Recording Industry Plans

I got sent this press release today, which I thought deserved a wider audience.

RIANZ Discloses Future PlansWELLINGTON. Recording Industry Association of New Zealand (RIANZ), the organisation representing major and independent record producers, distributors and recording artists throughout New Zealand works to protect the rights and interests of a broad spectrum of creative people involved in the New Zealand recording industry. Their spokesperson, Mark McCall made some startling announcements today which may have a significant impact on life as we know it.

McCall, who is Inspector-in-Chief of the RIANZ Anti-Piracy squad, said the recent US based case against Napster has encouraged his squad to enter into more litigation with a variety of parties. “Sure, there’s tons of money to be made in selling over-priced CDs,” said McCall. “But litigation… ah, that’s where the real money is.” McCall claimed that if the proposed lawsuits in New Zealand are as successful as the Napster case, the recording industry will no longer need to “waste their time making records.” He refused to elaborate.

First on the list is Microsoft Corporation. According to McCall, “Our research shows that most of the criminals who use Napster and other peer to peer software do so on a computer that uses a Microsoft operating system. If it weren’t for Microsoft, these thugs wouldn’t be using computers. If these lawbreaking pirates didn’t use computers, music theft using peer-to-peer would not be an issue.” Microsoft, which is no stranger to litigation, is said to be organizing a legal team to address the issue. Microsoft refused to comment, and did not return our calls.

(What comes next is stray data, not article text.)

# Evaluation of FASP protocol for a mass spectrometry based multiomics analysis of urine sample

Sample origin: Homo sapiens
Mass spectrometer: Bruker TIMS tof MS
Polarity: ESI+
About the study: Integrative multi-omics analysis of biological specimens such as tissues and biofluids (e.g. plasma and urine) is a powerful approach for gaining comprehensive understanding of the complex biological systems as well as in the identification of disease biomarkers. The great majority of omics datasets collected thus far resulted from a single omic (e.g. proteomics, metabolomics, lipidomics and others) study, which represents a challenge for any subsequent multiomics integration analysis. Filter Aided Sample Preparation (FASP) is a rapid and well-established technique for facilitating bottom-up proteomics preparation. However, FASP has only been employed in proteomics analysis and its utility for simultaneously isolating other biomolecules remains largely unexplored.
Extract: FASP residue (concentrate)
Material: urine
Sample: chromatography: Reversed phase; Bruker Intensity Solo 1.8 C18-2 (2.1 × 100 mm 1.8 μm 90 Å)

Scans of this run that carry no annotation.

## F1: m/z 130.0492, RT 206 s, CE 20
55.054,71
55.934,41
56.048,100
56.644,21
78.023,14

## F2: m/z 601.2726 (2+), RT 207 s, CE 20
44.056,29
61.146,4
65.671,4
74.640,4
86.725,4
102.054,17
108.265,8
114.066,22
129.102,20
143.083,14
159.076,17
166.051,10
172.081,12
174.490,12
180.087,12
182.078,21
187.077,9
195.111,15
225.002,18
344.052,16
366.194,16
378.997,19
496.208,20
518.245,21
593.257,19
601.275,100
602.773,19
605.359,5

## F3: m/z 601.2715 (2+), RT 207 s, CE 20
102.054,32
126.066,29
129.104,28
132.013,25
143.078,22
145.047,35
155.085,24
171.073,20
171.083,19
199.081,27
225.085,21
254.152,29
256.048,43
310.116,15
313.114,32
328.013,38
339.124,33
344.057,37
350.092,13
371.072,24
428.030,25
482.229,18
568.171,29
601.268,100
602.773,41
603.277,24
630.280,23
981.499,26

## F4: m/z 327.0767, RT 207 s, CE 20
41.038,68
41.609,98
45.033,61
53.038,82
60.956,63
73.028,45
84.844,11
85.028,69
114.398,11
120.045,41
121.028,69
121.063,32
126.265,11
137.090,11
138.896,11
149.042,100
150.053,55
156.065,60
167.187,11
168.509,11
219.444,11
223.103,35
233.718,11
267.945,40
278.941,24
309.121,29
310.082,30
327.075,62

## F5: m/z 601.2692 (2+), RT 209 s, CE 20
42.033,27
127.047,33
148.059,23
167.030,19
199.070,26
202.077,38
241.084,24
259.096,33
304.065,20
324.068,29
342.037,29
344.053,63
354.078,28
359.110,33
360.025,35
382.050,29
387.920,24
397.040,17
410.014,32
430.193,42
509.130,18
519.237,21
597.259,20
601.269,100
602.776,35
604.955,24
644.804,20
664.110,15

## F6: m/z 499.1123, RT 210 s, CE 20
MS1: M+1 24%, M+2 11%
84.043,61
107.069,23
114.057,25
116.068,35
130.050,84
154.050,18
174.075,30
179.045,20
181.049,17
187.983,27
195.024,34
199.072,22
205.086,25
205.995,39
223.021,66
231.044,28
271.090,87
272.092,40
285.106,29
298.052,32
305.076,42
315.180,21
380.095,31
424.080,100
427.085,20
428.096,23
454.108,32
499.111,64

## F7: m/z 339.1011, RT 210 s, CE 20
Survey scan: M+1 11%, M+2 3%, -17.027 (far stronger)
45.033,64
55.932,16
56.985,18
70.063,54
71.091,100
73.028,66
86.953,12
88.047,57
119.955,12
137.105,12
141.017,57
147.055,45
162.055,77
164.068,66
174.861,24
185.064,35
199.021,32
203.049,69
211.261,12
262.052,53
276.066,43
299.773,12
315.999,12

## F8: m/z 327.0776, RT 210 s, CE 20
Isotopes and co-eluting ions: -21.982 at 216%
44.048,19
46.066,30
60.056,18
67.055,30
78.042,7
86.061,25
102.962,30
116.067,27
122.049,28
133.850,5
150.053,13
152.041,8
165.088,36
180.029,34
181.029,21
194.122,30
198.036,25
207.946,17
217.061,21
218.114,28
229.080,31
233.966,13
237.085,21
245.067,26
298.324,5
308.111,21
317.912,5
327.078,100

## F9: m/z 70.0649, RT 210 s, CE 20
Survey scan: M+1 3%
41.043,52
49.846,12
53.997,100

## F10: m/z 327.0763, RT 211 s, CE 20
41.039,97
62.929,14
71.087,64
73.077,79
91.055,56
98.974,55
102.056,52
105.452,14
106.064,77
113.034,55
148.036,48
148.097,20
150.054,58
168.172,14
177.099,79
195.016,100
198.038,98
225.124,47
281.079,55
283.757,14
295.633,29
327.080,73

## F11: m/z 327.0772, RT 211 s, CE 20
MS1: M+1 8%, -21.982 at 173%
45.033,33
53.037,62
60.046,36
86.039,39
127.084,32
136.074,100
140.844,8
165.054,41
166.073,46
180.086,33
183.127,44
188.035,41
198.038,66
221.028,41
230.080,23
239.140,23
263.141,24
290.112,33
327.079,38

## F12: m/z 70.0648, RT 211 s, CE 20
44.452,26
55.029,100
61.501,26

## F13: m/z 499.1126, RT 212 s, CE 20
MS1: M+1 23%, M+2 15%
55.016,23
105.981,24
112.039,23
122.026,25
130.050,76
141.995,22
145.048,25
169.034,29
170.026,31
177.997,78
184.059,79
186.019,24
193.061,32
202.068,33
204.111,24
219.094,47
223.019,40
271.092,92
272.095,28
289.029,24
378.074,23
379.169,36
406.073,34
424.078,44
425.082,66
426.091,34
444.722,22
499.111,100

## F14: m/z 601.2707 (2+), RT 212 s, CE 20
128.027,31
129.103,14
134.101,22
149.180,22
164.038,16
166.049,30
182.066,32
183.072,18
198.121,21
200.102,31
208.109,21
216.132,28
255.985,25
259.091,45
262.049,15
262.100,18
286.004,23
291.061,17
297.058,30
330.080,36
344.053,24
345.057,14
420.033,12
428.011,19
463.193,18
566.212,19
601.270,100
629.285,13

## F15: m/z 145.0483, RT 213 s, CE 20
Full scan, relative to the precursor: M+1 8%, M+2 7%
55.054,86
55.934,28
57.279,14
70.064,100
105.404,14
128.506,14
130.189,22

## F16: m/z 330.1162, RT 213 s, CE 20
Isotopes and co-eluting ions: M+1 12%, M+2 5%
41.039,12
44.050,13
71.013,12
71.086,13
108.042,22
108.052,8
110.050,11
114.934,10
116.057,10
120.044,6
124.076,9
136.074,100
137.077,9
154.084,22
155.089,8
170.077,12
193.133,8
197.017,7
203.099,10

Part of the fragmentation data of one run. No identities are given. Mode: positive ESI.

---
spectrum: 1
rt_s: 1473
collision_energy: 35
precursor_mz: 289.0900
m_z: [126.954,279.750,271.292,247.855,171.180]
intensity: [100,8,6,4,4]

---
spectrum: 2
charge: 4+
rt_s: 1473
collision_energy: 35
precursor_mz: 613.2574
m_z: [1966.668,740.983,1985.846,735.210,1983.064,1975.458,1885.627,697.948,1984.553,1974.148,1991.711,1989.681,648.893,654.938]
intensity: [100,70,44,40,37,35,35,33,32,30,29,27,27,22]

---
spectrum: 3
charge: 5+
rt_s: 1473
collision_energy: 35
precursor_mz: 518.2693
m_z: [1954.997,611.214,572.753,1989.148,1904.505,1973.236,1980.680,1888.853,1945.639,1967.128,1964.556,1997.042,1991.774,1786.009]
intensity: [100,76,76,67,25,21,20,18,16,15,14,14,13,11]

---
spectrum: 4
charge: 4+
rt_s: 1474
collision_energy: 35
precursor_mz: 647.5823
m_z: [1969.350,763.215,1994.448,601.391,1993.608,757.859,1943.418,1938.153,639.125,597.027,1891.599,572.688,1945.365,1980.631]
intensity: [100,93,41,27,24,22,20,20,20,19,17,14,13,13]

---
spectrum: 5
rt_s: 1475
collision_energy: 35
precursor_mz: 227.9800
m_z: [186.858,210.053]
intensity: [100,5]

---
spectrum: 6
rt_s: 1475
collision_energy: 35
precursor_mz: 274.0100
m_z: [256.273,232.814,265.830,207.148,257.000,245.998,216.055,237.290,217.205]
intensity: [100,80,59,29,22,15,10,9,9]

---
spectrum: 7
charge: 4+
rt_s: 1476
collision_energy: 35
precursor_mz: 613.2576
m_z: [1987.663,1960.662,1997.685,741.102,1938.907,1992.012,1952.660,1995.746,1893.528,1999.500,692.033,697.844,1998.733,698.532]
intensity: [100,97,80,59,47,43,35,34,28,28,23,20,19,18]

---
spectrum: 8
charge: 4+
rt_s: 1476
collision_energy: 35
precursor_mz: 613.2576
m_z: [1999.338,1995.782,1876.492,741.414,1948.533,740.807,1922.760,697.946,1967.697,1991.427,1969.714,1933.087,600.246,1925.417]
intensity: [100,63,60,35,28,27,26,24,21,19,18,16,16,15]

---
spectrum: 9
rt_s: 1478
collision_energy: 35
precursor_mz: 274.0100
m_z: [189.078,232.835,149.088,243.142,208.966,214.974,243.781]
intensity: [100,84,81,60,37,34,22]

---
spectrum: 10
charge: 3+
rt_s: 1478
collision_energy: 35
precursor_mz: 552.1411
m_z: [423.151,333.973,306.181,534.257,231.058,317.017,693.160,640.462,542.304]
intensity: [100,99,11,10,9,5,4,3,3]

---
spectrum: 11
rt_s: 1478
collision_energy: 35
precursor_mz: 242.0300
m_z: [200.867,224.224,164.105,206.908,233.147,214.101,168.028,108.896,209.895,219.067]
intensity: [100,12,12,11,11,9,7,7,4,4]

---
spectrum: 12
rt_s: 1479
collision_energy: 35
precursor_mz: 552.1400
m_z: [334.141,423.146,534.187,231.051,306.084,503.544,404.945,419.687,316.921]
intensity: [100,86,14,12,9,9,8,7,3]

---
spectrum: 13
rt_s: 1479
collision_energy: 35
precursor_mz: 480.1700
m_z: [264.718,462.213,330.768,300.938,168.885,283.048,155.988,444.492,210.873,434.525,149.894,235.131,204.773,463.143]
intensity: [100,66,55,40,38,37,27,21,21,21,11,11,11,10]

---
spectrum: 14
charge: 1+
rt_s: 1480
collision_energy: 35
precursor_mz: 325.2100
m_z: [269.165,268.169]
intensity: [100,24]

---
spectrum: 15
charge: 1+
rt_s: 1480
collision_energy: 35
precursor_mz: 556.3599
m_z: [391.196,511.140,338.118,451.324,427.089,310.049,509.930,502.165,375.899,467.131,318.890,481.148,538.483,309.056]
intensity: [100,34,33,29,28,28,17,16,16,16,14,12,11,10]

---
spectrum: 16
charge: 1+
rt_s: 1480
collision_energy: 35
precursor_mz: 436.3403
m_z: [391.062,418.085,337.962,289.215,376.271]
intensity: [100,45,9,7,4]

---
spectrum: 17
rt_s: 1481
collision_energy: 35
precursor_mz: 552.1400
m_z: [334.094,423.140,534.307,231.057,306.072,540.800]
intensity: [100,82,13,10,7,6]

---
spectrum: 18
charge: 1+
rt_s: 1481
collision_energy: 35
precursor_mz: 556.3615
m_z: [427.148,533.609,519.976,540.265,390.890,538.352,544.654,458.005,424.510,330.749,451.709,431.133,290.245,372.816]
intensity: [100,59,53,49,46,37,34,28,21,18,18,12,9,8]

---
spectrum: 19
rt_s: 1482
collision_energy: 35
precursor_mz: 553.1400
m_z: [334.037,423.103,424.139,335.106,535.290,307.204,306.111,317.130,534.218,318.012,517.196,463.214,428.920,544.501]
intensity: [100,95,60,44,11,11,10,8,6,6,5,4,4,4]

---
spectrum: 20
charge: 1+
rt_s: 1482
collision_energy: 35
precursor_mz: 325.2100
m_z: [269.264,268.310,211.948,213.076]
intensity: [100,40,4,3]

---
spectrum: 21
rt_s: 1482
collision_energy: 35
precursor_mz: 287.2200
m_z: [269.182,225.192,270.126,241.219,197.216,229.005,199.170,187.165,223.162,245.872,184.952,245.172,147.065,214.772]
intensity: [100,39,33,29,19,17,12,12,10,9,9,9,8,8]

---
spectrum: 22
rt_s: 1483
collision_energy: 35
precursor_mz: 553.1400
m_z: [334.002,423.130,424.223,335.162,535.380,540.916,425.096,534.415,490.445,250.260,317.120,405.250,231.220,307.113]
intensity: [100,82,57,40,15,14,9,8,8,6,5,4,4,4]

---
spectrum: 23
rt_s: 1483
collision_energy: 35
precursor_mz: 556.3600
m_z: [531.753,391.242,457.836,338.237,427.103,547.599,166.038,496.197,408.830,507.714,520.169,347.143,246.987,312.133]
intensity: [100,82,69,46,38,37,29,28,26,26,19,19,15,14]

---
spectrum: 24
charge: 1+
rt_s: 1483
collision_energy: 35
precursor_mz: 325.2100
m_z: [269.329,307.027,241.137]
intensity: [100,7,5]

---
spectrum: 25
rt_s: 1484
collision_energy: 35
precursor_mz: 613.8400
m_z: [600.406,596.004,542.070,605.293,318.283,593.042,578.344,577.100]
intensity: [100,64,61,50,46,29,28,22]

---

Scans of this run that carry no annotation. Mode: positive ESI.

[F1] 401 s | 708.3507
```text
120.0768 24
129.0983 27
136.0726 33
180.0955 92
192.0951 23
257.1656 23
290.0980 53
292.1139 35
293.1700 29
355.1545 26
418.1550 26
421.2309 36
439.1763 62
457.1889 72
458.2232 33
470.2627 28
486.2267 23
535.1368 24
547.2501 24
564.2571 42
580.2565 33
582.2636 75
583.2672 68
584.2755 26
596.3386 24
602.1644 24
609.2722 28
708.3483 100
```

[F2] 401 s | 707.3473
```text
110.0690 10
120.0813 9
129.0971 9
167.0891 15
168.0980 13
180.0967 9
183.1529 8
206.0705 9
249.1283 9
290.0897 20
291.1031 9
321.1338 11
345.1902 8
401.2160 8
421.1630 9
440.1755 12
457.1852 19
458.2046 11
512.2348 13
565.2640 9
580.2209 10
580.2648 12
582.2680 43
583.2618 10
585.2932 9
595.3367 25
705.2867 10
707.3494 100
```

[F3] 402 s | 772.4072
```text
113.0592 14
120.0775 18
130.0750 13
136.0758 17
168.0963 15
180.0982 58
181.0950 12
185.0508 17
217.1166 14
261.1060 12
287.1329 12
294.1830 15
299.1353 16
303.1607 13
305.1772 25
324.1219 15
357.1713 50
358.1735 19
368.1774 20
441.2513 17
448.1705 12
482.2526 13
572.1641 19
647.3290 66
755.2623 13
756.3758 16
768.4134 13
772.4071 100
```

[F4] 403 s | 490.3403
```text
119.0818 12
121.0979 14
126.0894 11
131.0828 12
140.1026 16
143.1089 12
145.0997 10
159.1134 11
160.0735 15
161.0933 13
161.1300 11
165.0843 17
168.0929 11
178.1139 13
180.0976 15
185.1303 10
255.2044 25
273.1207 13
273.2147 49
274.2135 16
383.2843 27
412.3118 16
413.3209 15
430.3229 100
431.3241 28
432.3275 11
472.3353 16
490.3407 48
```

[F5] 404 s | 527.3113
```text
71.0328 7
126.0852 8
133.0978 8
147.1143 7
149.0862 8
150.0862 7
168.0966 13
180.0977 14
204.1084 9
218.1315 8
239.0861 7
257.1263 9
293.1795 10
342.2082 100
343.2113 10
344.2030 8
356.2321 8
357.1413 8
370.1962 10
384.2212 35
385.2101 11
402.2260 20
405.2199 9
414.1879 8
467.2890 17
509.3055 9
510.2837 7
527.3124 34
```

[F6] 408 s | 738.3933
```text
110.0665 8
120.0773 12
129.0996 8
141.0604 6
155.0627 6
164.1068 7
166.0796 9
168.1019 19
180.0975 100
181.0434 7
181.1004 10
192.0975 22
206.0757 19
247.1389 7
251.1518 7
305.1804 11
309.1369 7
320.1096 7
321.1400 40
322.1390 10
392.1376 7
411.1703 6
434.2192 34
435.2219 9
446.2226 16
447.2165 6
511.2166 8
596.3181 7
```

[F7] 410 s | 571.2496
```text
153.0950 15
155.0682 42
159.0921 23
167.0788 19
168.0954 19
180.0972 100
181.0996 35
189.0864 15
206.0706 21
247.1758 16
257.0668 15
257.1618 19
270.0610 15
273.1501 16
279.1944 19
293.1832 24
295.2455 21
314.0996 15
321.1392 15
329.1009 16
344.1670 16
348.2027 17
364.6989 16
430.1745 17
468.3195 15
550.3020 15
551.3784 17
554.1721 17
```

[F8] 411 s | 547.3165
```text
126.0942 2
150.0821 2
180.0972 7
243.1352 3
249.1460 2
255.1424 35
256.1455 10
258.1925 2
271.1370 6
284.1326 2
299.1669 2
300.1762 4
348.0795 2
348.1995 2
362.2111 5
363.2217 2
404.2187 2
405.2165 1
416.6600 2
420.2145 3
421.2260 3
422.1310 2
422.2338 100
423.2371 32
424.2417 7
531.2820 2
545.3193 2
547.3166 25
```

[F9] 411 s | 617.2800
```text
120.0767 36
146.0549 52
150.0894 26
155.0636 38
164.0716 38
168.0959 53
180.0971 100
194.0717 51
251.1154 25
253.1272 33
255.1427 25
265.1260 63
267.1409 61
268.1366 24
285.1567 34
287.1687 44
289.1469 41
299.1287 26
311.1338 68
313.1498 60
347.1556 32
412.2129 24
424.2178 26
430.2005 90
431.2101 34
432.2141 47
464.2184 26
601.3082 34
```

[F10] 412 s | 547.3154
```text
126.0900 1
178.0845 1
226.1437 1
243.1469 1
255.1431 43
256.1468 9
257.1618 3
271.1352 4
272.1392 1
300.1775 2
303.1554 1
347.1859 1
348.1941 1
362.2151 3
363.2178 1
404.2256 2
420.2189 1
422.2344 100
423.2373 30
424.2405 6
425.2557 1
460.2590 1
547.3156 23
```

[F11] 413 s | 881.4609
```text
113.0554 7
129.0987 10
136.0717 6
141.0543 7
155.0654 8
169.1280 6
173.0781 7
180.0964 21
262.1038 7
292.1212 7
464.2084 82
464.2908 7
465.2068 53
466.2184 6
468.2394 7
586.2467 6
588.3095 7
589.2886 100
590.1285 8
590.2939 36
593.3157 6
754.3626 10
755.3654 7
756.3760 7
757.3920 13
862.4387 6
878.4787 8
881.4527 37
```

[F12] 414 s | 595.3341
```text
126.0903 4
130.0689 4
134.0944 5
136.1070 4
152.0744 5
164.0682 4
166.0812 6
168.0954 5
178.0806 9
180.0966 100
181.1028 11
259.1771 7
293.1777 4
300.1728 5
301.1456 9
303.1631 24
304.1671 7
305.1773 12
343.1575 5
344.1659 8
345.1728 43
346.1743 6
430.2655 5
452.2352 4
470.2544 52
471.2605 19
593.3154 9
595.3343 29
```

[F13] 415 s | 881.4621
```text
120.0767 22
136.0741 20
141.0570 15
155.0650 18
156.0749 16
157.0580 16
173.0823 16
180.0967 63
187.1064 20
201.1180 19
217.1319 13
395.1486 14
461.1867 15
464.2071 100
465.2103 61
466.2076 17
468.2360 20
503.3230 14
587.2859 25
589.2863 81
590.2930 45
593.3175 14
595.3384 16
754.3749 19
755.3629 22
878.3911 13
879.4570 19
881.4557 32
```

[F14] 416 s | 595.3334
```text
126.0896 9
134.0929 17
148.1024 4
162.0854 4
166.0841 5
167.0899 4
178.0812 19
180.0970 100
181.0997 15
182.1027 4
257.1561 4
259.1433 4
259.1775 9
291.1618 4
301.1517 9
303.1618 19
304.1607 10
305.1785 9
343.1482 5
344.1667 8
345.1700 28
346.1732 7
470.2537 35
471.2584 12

Another target is the telecommunications industry. “This is a no-brainer,” said McCall. People use phone lines, broadband and God knows what else to access the Internet.” McCall described how these services contribute to copyright violations, and drew a comparison with the firearms industry. “If there were no guns, people wouldn’t get shot and the world would be a better place. If we can effectively shut down the telecommunications industry, copyright violations would be reduced, and everyone would lead a more productive life.”

When asked about the future of selling music online, McCall told us, “The internet is just a haven for criminals. At some point, it will be outlawed. We vastly prefer to sell music in stores. That’s the way we’ve always done it and we see no reason to change.”

McCall also described an alarming trend among New Zealanders. “It has come to our attention that many people like to sing in the shower, and in virtually every case the song is copyrighted.” McCall estimates that, last year alone, singing in the shower amounted to more than $545,000,000 in lost revenue. “This is out and out theft, and must stop,” he said.
RIANZ lobbyists are currently working closely with the of Intellectual Property on amendments to the Copyright Act that, if approved, would require a cochlear implant in all citizens. This wireless transmitter, which is currently being developed, would monitor all sounds heard by each individual, and their credit card account would be debited on a per-song basis.

“This is really what we’ve been striving for all along,” boasted McCall. Upon further questioning, recording industry officials did concede that the cochlear implant requirement would be waived for deaf citizens, but only if they are certified by at least two doctors and one specialist as being “profoundly deaf”.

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